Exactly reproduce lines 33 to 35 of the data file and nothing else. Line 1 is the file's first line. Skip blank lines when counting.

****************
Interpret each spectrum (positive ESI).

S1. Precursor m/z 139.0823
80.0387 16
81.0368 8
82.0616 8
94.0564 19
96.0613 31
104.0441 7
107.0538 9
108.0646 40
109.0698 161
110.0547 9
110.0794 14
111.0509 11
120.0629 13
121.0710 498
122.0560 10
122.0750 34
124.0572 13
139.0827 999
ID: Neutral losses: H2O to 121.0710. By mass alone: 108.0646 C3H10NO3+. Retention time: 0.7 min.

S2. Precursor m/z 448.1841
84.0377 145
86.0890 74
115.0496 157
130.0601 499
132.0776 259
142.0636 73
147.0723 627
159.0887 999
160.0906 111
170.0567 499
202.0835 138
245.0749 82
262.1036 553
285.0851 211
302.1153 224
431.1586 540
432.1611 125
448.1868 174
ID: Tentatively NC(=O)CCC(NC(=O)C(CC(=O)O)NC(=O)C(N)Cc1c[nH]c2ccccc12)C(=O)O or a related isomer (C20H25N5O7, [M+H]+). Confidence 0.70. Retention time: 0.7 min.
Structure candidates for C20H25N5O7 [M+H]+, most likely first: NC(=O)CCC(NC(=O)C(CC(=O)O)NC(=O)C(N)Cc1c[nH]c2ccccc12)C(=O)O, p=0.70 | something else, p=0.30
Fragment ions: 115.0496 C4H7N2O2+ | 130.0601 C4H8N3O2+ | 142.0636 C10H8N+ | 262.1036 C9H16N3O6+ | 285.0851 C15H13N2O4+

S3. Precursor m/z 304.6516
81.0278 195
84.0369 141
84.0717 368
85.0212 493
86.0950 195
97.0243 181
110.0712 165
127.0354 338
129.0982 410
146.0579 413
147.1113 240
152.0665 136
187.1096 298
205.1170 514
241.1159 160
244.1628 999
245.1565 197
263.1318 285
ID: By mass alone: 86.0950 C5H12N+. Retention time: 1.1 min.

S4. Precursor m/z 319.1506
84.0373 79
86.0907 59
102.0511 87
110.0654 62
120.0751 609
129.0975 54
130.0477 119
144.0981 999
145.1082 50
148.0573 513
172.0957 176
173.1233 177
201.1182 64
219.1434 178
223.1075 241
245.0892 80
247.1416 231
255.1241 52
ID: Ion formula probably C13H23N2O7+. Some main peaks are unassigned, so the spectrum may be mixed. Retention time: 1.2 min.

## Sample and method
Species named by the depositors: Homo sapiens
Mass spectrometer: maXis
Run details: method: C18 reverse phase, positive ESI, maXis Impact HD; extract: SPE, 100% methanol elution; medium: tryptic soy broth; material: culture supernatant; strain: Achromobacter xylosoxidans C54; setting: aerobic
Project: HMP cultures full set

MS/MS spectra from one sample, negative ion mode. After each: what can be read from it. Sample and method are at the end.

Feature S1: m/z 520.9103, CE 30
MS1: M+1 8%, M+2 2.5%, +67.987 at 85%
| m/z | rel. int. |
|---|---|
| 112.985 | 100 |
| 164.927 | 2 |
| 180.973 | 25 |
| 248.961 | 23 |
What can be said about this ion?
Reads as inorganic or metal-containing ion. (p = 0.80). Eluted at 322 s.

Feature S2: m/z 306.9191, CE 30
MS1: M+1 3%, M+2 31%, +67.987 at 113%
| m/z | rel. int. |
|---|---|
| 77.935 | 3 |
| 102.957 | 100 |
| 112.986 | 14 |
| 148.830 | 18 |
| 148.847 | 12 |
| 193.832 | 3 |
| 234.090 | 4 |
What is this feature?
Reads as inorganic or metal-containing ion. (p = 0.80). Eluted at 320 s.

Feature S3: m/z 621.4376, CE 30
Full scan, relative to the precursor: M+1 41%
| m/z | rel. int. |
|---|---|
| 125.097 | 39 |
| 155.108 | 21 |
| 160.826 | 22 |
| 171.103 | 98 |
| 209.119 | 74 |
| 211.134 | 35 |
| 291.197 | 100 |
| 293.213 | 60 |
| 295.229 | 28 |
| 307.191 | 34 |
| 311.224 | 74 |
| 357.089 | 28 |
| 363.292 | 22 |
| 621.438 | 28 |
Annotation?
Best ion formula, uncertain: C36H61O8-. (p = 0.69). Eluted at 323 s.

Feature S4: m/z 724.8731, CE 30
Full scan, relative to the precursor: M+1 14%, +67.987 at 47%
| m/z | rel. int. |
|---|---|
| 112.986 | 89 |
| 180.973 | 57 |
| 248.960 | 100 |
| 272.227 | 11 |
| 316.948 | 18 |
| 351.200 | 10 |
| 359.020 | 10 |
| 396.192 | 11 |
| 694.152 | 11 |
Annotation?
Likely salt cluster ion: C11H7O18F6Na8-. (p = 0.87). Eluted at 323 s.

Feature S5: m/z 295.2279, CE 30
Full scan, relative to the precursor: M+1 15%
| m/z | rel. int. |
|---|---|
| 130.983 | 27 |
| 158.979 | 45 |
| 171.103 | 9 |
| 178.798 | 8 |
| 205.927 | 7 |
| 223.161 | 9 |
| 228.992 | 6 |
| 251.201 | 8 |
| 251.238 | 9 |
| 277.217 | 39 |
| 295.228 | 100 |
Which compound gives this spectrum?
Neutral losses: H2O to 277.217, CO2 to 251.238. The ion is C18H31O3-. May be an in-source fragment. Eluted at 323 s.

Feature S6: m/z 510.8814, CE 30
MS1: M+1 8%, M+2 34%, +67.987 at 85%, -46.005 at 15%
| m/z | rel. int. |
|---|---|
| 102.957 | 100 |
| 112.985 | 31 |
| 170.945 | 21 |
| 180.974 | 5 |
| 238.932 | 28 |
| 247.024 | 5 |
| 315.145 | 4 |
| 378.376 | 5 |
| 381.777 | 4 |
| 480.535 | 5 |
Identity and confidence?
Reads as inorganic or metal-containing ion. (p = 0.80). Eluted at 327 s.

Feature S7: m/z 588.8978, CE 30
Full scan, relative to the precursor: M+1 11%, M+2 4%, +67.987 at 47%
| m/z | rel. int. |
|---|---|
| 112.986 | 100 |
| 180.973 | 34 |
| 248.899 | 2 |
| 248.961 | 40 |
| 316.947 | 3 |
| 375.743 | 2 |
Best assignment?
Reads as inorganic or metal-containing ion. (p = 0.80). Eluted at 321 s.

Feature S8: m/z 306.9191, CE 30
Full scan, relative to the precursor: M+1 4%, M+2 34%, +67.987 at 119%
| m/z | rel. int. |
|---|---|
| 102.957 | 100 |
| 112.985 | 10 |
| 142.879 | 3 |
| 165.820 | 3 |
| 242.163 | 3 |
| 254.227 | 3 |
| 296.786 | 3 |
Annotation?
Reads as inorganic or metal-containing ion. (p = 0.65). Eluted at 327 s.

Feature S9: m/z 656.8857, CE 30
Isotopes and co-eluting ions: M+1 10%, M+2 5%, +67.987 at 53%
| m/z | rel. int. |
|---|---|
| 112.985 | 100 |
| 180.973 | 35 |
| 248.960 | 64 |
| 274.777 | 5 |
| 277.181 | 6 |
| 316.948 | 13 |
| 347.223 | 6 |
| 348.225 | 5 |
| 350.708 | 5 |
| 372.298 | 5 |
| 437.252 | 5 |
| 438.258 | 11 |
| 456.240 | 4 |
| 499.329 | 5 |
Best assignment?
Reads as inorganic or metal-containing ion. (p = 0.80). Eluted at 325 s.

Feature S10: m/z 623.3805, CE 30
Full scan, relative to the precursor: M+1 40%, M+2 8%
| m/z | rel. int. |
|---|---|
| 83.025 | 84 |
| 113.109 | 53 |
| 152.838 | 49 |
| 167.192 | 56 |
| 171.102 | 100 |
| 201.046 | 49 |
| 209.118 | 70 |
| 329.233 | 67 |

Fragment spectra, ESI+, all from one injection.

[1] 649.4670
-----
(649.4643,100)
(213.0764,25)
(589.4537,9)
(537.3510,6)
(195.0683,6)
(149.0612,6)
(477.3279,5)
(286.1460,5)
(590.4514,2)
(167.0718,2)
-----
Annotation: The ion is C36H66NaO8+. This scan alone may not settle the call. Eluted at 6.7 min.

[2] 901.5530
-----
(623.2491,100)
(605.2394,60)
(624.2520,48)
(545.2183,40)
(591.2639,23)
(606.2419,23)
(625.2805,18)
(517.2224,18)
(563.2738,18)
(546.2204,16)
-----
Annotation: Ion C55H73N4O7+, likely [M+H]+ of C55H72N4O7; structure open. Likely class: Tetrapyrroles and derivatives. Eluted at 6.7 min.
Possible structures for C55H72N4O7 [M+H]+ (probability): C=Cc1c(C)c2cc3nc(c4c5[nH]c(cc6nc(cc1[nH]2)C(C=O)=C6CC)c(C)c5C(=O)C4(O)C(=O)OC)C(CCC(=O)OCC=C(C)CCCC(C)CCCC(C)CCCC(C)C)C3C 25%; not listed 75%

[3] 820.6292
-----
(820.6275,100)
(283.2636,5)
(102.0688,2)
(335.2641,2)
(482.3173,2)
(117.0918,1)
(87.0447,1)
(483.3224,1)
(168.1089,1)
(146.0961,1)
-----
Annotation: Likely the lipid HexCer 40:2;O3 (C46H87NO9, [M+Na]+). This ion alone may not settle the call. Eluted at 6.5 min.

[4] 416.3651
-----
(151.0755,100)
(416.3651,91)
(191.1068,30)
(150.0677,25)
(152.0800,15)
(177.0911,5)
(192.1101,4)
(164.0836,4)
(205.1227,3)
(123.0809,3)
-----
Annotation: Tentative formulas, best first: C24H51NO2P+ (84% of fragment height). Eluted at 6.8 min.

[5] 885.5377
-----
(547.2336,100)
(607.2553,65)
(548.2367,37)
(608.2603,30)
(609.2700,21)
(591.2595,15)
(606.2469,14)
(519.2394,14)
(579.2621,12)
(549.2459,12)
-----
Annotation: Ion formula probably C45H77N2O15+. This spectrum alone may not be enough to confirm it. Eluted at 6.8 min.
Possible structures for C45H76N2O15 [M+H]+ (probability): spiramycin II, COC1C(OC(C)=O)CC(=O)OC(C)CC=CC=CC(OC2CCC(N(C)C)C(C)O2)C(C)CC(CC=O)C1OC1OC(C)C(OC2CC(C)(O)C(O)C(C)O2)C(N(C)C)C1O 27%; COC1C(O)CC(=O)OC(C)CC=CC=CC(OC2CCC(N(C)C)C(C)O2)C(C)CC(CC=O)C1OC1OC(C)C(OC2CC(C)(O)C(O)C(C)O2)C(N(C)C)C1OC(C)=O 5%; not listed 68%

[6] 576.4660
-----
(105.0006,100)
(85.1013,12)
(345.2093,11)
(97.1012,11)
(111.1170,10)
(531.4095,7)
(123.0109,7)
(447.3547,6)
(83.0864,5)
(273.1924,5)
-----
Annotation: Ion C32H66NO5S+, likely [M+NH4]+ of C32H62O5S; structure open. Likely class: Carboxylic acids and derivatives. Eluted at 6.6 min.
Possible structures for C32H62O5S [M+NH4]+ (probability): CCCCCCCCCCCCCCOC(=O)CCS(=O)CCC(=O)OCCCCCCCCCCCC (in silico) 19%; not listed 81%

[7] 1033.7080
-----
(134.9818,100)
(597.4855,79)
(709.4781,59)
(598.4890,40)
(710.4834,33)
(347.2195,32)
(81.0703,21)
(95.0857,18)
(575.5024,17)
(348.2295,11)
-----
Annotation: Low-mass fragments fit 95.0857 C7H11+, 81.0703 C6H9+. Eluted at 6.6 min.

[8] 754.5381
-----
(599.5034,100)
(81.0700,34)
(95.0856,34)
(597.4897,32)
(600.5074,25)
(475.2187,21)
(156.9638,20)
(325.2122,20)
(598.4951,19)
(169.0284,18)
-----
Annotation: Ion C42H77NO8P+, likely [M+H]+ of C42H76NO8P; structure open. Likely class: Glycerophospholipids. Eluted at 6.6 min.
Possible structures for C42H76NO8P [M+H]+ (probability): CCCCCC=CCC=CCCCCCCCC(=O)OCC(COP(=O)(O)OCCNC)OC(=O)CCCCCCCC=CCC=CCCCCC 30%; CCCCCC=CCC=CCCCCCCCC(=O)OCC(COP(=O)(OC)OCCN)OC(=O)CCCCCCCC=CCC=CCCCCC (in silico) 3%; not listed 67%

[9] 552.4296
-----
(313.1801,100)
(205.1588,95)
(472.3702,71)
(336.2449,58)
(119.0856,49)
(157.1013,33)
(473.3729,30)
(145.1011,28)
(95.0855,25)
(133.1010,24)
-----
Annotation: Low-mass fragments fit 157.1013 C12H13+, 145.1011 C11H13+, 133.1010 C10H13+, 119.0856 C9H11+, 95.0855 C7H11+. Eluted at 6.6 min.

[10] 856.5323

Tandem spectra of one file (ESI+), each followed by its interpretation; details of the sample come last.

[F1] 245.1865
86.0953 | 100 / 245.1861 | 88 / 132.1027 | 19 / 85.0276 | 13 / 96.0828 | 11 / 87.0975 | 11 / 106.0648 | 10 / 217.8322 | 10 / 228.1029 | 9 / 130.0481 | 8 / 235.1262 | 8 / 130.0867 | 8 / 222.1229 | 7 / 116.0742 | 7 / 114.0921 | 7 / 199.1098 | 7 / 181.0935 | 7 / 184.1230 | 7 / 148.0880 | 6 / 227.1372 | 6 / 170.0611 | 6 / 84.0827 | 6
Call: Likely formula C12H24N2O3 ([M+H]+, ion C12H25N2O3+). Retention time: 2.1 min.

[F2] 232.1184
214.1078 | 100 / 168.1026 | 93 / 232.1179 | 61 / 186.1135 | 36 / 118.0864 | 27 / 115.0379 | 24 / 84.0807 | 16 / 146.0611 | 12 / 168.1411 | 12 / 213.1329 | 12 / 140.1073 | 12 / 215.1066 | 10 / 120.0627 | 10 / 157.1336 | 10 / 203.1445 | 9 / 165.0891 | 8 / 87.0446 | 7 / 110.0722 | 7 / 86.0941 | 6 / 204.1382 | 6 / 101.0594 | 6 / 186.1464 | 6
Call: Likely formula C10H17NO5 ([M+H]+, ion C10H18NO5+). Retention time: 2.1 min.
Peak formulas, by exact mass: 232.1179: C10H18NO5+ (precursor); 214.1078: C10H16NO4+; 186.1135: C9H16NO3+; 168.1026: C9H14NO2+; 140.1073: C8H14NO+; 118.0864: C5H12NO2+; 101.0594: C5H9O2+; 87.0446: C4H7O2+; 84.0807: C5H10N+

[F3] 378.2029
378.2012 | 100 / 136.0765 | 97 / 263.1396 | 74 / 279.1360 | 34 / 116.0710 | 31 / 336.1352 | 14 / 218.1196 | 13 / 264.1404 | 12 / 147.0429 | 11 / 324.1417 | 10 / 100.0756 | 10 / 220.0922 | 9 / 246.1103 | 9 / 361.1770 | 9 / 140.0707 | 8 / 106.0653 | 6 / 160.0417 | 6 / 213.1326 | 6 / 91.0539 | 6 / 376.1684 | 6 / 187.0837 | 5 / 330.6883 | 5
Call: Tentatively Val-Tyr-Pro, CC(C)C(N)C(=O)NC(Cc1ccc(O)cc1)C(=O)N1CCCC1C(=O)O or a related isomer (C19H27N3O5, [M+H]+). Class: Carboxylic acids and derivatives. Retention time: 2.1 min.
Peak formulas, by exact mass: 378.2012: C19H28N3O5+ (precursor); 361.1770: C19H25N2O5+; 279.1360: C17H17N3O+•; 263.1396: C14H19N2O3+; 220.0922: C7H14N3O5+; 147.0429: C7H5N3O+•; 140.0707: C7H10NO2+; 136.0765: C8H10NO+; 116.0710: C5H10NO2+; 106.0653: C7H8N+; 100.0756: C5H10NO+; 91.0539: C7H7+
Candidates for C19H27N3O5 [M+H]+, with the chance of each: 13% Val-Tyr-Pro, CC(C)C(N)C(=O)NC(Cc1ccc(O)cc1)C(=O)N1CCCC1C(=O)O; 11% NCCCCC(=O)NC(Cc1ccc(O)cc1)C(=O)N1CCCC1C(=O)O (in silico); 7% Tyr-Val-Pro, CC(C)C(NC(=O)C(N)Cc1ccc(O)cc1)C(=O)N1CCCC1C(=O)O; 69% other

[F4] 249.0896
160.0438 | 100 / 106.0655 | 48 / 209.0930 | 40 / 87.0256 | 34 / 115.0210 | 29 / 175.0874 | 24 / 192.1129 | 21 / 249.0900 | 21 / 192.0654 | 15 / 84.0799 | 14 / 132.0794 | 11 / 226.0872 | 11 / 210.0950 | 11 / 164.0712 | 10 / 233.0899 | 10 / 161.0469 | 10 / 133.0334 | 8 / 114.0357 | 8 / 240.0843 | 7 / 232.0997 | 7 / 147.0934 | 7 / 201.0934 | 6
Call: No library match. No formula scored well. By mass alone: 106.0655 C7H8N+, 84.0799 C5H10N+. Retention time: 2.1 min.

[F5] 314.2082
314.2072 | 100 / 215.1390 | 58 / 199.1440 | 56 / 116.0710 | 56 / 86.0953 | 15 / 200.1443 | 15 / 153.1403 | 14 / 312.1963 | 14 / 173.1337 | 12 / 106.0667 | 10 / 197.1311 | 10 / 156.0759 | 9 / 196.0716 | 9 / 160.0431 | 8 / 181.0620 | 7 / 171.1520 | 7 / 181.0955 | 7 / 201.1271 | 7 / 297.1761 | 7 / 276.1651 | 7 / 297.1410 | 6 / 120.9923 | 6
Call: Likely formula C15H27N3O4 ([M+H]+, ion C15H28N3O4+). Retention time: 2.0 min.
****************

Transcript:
202.0835 138
245.0749 82
262.1036 553